HEMA Theme 5: Sustainable Landscapes
We are interested in sustainable land use systems in a variety of contexts. Land use impacts ecosystem services. How might we sustain these ecosystem services over time? We address this general question using a diversity of approaches including:
Human consumption patterns can be translated into areal amounts. For example, as fossil fuels become a more limited resource, how much of our land will need to be devoted to renewable natural resources, such as ethanol production.
As humans continue to modify ecosystems, a challenging question becomes when does an ecosystem “tip” from being “good” to “bad”? Thresholds of certain land use patterns could potentially create a situation where one key ecosystem component (e.g., nutrient loading) cascades through to other components (e.g., fish distribution, local recreational economics) to create a system of components that are no longer desirable. This tipping point could also create a condition where the ecosystem comes to rest in a “trap”, where moving it back into a positive state is not possible.
It is becoming better known that past land uses impact current and future ecosystem services. Many of these legacies are created from large time lags that occur between the time land use creates an event or situation and the time it is manifested in the ecosystem. For example, our land use legacy work on the impacts of past land use on surface water quality is likely influenced by the long-travel times that occur in glacial lake areas of the Midwest United States. This work has required us to develop a Backcast land use change model that is coupled to a ground water travel time model.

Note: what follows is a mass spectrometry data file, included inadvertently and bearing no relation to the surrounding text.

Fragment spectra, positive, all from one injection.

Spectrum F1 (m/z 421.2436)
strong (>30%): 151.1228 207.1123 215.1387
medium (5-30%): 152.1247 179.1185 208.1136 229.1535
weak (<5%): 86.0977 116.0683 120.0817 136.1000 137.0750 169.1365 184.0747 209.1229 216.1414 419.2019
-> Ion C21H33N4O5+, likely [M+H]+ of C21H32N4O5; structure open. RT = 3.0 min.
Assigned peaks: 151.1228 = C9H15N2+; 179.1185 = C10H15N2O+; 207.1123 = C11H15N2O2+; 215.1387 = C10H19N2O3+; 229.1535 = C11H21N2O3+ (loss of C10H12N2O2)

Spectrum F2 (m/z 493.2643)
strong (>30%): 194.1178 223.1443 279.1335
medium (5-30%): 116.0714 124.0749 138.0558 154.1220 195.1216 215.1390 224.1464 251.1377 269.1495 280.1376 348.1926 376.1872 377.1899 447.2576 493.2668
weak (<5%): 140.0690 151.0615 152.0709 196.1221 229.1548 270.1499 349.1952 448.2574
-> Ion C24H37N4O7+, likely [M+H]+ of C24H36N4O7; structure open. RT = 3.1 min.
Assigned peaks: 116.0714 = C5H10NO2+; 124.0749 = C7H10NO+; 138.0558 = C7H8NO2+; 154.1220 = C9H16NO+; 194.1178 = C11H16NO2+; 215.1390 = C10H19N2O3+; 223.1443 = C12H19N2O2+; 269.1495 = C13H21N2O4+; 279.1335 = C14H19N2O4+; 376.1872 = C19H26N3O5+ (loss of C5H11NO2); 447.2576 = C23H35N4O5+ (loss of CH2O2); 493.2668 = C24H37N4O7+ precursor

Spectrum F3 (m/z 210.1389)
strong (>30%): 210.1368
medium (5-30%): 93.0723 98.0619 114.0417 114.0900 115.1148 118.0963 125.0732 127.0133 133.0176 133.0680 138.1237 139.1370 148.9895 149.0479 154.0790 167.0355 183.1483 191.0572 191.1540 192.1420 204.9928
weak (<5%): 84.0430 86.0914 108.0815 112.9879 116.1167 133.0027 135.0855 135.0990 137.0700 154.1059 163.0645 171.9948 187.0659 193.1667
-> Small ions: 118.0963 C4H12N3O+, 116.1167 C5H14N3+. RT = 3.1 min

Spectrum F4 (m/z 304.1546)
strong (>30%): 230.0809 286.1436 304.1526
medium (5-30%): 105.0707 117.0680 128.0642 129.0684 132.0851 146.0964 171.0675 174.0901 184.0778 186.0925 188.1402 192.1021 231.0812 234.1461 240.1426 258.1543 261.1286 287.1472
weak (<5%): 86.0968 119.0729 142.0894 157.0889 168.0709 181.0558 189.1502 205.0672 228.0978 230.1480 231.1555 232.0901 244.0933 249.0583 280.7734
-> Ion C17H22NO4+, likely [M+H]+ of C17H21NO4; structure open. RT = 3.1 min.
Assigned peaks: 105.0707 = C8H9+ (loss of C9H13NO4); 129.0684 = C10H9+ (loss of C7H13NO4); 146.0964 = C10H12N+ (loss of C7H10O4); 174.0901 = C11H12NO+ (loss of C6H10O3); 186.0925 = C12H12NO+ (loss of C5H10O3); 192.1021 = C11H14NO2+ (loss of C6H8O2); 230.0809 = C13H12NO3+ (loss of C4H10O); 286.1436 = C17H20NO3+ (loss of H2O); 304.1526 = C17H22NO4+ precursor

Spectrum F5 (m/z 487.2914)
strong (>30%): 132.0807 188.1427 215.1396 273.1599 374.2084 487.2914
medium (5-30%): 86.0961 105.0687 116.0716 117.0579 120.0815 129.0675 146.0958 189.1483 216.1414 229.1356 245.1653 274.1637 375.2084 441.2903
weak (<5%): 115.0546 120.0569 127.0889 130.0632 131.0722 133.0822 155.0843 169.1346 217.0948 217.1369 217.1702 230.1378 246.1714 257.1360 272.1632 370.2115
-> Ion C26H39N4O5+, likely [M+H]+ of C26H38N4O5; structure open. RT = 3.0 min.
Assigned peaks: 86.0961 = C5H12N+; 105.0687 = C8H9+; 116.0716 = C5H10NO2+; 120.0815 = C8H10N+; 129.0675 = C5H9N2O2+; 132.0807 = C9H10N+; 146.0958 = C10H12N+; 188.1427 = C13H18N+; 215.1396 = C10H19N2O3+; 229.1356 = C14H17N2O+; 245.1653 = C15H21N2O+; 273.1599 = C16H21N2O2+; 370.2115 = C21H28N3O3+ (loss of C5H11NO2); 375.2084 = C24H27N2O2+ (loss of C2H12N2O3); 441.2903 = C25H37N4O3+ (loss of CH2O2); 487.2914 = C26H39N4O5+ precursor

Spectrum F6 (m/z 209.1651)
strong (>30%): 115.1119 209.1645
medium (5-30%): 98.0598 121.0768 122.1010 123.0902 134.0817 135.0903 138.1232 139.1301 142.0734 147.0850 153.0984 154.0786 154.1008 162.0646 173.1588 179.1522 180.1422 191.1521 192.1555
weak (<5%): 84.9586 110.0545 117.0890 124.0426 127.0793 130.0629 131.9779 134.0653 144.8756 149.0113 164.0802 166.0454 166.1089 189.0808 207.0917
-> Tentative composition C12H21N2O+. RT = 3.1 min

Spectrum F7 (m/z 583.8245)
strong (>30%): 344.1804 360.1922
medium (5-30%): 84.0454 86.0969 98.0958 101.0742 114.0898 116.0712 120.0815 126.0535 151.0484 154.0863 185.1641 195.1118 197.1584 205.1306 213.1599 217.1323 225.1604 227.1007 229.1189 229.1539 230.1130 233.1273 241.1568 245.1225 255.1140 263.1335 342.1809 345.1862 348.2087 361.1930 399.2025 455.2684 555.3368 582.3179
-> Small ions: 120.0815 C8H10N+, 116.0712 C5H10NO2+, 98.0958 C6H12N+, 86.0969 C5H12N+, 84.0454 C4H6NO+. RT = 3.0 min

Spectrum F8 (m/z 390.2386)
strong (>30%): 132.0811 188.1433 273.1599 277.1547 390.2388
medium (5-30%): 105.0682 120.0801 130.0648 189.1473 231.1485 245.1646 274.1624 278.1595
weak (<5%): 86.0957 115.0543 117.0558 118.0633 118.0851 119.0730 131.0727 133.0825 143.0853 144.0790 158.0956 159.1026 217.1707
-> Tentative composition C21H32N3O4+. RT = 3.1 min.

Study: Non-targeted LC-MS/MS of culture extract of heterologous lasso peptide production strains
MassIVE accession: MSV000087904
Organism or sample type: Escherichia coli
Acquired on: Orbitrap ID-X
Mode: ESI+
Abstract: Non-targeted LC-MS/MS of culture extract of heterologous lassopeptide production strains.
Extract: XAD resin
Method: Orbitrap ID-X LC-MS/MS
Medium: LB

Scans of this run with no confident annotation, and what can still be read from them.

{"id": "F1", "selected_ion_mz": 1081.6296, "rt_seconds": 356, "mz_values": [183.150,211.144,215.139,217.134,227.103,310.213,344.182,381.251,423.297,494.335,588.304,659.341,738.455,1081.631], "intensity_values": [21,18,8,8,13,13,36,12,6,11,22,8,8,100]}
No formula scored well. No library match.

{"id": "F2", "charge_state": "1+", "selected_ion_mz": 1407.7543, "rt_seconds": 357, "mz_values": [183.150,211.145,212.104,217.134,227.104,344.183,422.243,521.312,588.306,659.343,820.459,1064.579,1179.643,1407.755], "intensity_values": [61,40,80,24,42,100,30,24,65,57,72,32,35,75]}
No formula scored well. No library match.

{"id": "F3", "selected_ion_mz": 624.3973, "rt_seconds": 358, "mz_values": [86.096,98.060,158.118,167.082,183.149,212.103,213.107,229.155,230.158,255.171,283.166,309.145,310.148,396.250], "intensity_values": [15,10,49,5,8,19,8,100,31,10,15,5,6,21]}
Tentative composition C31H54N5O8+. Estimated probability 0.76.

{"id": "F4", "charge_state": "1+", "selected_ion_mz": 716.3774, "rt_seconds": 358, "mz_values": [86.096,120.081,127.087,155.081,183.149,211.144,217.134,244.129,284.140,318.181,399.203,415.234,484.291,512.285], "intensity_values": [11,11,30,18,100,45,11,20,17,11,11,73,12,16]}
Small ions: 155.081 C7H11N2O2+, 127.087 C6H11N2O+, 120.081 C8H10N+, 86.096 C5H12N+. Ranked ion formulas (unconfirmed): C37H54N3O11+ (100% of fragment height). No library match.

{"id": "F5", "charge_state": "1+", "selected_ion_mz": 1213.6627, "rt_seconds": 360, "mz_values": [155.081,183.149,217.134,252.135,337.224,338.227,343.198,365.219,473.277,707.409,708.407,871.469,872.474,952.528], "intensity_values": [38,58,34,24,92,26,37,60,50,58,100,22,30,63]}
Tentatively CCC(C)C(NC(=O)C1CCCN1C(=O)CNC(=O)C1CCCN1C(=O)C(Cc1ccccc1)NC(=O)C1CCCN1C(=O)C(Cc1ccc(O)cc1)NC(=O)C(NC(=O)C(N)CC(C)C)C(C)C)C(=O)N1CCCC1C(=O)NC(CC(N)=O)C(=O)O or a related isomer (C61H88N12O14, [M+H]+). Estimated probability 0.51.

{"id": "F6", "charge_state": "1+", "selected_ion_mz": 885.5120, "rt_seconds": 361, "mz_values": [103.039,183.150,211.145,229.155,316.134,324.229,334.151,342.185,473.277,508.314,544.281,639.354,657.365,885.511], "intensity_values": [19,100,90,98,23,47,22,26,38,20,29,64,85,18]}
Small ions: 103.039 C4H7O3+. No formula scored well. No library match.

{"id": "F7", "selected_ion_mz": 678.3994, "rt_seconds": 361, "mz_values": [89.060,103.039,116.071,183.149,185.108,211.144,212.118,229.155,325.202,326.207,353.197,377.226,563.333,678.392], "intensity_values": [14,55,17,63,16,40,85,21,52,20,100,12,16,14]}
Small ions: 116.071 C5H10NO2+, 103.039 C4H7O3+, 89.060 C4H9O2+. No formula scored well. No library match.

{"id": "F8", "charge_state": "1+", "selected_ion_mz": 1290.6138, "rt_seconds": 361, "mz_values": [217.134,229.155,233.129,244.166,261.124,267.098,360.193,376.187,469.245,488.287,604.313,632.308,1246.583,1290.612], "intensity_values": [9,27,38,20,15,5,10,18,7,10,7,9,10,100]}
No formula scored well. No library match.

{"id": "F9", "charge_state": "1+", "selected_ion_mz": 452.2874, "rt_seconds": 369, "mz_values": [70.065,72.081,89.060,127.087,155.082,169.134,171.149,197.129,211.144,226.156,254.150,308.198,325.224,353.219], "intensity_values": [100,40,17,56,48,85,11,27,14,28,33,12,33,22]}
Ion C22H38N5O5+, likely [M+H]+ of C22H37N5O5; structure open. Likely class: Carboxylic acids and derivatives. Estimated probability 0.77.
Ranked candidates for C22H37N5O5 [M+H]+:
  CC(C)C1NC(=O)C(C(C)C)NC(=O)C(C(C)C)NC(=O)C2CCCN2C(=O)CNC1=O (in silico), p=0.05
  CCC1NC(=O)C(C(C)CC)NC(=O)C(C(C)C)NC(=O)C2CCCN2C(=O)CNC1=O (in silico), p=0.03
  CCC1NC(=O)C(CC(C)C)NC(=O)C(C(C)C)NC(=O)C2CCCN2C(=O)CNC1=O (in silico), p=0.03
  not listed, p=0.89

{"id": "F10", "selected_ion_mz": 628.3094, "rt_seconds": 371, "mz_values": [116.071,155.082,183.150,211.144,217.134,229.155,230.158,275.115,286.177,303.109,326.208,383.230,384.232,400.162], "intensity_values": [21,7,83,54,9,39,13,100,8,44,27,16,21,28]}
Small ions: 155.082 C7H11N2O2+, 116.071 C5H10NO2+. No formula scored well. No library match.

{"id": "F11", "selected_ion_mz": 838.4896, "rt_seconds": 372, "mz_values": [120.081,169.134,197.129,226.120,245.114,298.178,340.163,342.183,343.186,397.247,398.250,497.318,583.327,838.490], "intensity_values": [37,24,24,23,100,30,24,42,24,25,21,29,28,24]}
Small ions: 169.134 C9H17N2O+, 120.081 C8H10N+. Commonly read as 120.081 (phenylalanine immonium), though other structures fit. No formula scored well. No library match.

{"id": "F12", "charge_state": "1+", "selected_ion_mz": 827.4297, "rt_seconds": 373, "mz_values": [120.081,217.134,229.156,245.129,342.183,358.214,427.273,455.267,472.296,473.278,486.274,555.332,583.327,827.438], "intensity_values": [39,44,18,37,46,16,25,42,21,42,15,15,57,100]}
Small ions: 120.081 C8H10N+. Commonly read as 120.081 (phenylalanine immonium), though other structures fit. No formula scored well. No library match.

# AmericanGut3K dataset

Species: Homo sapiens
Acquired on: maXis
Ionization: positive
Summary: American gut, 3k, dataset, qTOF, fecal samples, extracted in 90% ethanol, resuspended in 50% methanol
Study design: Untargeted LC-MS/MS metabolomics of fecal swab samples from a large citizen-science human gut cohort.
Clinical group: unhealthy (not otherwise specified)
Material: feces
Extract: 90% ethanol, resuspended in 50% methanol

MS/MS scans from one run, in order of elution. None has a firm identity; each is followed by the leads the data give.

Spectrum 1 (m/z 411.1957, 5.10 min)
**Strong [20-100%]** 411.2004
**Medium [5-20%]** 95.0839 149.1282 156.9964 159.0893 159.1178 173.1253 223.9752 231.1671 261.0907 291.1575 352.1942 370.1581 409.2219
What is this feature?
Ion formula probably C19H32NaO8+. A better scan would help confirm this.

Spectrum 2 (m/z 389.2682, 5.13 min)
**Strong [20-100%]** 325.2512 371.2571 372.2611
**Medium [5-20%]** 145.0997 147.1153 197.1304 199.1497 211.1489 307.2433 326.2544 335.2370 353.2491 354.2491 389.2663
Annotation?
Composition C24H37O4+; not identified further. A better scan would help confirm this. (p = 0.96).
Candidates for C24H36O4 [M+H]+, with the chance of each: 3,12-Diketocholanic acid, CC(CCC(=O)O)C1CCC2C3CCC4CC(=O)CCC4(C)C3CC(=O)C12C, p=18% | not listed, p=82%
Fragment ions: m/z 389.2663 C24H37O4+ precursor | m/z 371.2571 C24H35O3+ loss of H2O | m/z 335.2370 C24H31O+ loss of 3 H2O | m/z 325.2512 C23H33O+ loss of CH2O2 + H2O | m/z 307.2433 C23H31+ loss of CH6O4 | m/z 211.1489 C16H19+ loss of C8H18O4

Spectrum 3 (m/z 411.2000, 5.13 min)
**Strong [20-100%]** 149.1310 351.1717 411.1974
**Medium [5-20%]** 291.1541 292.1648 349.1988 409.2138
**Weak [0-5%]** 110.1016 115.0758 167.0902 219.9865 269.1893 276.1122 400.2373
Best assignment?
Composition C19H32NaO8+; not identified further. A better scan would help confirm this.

Balancing Ecosystem Services
Often, natural resource managers focus on improving one ecosystem service (e.g., forest production) at a time. How might such a singular focus impact other ecosystem services that might be important to preserve (e.g., wildlife diversity, water quality)? A key question of our NSF ULTRA-Ex project is to determine how one can balance these ecosystem services within a urban environment.
Decisions are often made at the local level of government without the necessary information to determine how new policies would impact ecosystems. We are interested in connecting scientific discoveries with decisions makers through online decision support systems. The PLUS (Partnering for Land Use Sustainability) project attempts to connect research being conducted in the Department of Forestry and Natural Resources, Agricultural Economics and the Purdue Center Regional Economic Development with Local Decision Maker (LDM). Our Tipping Points Project also utilizes online decisions support tools for decision making occurring at regional scales.
Last updated March 6, 2011